Last 9/11 Family Settles Suit Over Death of Mark Bavis at Trade Center

PHOTO: Mark Bavis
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Of 2,977 victims who lost their lives as a result of the 9/11 attacks, the last survivor's family has settled its claims with the airline and a security company they had said were negligent in the death of their son and brother, Mark Bavis.

Don Migliori, an attorney representing the Bavis family, said the family's motivation for the lawsuit was to give Mark a voice, and they did so when publicly filing their evidence last week. Nearly all the families who lost loved ones in the attacks settled their claims through a $7 billion victims' fund established by Congress.

"They decided they have given as much voice as they can through the court system," Migliori said.

Mary Bavis, the named plaintiff, is the mother of Mark Bavis who was aboard United Airlines flight 175 from Boston when it struck the South Tower of the World Trade Center. The Bavis family's trial was scheduled for November in New York City against United Airlines and security company Huntleigh.

Other companies and cities that the Bavis initially sued had been dropped from the suit over time. The New York district court dismissed Massport, for example, which oversees Boston Logan airport, focusing on the checkpoint process, Migliori said. U.S. District Judge Alvin Hellerstein wrote in a court memo on Sept. 7 that United Airlines and Huntleigh USA may have had to assume the burden of proof in trial.

Migliori said nine years after filing the suit, the family settled on Monday night, realizing the court "changed the direction" in which they could describe how the hijackers passed the security checkpoints.

"While they hoped for a whole trial, they realized the court would not let them give out more information than what they filed last week," Migliori said.

In those public filings, the Bavis family says some Huntleigh security screeners could not recognize prohibited pepper spray, which hijackers used aboard the planes, could not describe Osama bin Laden despite being a known threat in 2001, and could not speak or understand English effectively.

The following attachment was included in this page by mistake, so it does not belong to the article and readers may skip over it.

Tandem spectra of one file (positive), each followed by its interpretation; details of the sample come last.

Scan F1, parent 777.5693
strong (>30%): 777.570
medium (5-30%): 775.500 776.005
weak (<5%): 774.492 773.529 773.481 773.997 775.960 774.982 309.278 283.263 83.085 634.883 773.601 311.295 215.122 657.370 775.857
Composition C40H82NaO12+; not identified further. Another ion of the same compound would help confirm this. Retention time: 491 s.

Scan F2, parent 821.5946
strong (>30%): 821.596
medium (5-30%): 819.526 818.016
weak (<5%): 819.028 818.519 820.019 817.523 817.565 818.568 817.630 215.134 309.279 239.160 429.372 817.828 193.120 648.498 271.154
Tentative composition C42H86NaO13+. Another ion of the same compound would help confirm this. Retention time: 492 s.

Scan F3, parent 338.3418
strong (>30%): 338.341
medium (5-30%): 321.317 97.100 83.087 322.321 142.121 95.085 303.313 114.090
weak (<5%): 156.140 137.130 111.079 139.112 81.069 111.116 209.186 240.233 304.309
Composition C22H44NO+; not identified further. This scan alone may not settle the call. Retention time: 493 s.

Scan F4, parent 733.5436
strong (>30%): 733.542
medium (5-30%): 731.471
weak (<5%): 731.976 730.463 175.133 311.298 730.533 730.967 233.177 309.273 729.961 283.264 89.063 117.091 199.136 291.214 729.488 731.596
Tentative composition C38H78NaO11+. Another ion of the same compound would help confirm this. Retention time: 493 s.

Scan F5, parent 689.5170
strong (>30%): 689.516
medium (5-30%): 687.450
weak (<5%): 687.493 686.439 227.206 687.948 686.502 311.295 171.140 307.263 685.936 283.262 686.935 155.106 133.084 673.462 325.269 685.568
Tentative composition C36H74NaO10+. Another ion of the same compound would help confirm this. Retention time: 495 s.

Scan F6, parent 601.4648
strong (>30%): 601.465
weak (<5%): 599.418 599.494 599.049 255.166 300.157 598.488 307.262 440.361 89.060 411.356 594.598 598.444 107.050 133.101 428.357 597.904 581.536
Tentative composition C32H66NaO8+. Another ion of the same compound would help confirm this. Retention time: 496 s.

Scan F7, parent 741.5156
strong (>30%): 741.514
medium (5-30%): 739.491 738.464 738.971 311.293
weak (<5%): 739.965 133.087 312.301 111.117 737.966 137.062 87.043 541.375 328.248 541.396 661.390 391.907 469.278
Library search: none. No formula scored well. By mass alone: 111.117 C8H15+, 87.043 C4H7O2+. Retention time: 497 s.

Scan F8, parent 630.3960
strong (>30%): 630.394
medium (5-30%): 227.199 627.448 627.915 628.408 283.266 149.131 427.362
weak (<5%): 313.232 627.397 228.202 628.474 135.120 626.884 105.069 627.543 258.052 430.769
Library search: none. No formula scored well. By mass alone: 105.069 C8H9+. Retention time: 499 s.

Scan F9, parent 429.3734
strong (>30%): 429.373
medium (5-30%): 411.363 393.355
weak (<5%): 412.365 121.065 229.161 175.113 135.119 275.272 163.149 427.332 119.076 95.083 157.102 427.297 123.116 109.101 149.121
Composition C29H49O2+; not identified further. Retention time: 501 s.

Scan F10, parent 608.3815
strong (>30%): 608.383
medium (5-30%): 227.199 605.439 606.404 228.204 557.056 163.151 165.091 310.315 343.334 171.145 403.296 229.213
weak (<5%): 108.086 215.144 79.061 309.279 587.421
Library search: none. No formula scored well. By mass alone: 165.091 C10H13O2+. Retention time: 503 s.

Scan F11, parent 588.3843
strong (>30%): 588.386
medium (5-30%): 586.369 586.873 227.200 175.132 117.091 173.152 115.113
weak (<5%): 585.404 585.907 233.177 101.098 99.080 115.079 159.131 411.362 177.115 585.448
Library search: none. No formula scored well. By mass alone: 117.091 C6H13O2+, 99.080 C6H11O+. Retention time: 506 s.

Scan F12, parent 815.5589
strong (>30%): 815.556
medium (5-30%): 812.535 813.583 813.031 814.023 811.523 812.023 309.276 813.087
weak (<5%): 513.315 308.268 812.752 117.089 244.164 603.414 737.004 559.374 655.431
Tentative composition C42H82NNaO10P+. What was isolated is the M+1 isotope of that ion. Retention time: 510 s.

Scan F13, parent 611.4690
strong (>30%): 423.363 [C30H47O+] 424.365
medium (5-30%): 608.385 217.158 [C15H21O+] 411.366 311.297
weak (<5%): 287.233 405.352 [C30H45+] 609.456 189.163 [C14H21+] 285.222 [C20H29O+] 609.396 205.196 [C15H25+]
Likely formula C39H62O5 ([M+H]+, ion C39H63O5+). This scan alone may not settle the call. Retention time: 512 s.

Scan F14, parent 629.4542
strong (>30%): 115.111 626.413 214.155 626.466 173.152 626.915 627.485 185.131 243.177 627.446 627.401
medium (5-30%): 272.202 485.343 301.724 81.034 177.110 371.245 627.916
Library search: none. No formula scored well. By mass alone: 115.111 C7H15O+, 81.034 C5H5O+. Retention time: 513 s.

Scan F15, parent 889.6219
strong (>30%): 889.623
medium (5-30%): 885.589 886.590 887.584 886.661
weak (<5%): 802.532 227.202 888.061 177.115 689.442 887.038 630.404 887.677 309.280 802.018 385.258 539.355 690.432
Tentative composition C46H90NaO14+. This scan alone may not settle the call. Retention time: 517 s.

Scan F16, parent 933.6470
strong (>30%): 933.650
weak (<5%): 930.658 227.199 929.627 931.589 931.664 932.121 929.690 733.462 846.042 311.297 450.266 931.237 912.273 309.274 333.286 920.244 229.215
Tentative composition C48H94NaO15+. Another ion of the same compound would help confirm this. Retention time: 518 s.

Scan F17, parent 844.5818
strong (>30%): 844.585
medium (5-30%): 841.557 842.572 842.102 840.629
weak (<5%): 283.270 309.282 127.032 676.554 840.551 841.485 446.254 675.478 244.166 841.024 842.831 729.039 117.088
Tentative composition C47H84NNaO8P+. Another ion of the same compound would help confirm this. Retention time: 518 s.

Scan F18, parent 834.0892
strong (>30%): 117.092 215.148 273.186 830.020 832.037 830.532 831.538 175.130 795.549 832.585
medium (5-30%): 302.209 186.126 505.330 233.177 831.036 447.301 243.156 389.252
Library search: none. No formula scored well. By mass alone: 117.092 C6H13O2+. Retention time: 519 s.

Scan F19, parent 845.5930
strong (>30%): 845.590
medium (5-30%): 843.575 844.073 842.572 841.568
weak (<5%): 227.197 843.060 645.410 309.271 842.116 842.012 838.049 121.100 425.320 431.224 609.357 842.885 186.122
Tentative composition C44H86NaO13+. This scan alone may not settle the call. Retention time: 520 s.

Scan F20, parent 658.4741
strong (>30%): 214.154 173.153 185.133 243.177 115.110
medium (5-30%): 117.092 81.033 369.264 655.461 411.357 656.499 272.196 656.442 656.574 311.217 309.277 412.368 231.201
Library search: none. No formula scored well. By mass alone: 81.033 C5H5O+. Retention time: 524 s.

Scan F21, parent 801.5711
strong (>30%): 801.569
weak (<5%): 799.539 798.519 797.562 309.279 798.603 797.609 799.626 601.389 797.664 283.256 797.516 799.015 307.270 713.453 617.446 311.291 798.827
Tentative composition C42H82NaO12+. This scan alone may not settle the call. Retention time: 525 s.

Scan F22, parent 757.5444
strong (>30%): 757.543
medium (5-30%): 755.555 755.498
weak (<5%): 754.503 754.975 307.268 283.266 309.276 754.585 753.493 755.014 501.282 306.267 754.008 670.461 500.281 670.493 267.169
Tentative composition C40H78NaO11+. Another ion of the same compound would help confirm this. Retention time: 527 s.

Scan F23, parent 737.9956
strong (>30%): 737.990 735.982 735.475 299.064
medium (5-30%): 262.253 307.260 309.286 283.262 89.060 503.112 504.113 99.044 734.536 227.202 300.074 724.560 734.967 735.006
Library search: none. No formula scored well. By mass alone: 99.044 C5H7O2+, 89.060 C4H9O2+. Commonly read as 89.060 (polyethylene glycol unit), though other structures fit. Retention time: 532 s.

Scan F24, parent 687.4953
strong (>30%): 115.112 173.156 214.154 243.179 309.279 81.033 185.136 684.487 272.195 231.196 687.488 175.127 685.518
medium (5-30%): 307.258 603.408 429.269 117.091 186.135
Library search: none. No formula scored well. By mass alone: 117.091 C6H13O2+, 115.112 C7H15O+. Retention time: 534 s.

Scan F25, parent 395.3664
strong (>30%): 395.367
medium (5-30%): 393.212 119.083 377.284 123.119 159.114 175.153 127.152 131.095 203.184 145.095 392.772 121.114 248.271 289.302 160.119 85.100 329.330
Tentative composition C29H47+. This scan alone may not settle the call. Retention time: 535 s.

But Migliori said the most "fundamental" security flaw was at the airport ticket counter. The Bavis family said the hijackers were not able to answer the most "basic" security questions but still passed through: if they packed their own carry-on luggage and had it with them at all times.

The family released a letter today to the public after this week's settlement explaining their position.

"With the stroke of his pen, Judge Hellerstein very cleverly changed this lawsuit. The lawsuit was about wrongful death, gross negligence and a complete lack of appreciation for the value of human life," the family wrote. "He instead made it a case about a federal regulation. He ignored 100 years of aviation law and relied on an environmental case to apply federal preemption. He essentially gutted the case so that the truth about what led to the events of Sept. 11, 2001, would never be told at trial."

"Last week's filing was comprehensive but it wasn't nearly as detailed as what our experts and witnesses testified. While the family is gratified it could present that information to the public, it was tempered that the court would not let them tell the whole story," Migliori told ABC News.

The Bavis family had said it is not interested in money but wants justice.

"From the very beginning my family has wanted accountability and an airing of the facts to explain why this happened so easily and we have yet to get there," Mike Bavis, the victim's brother, told ABC News before the settlement was announced.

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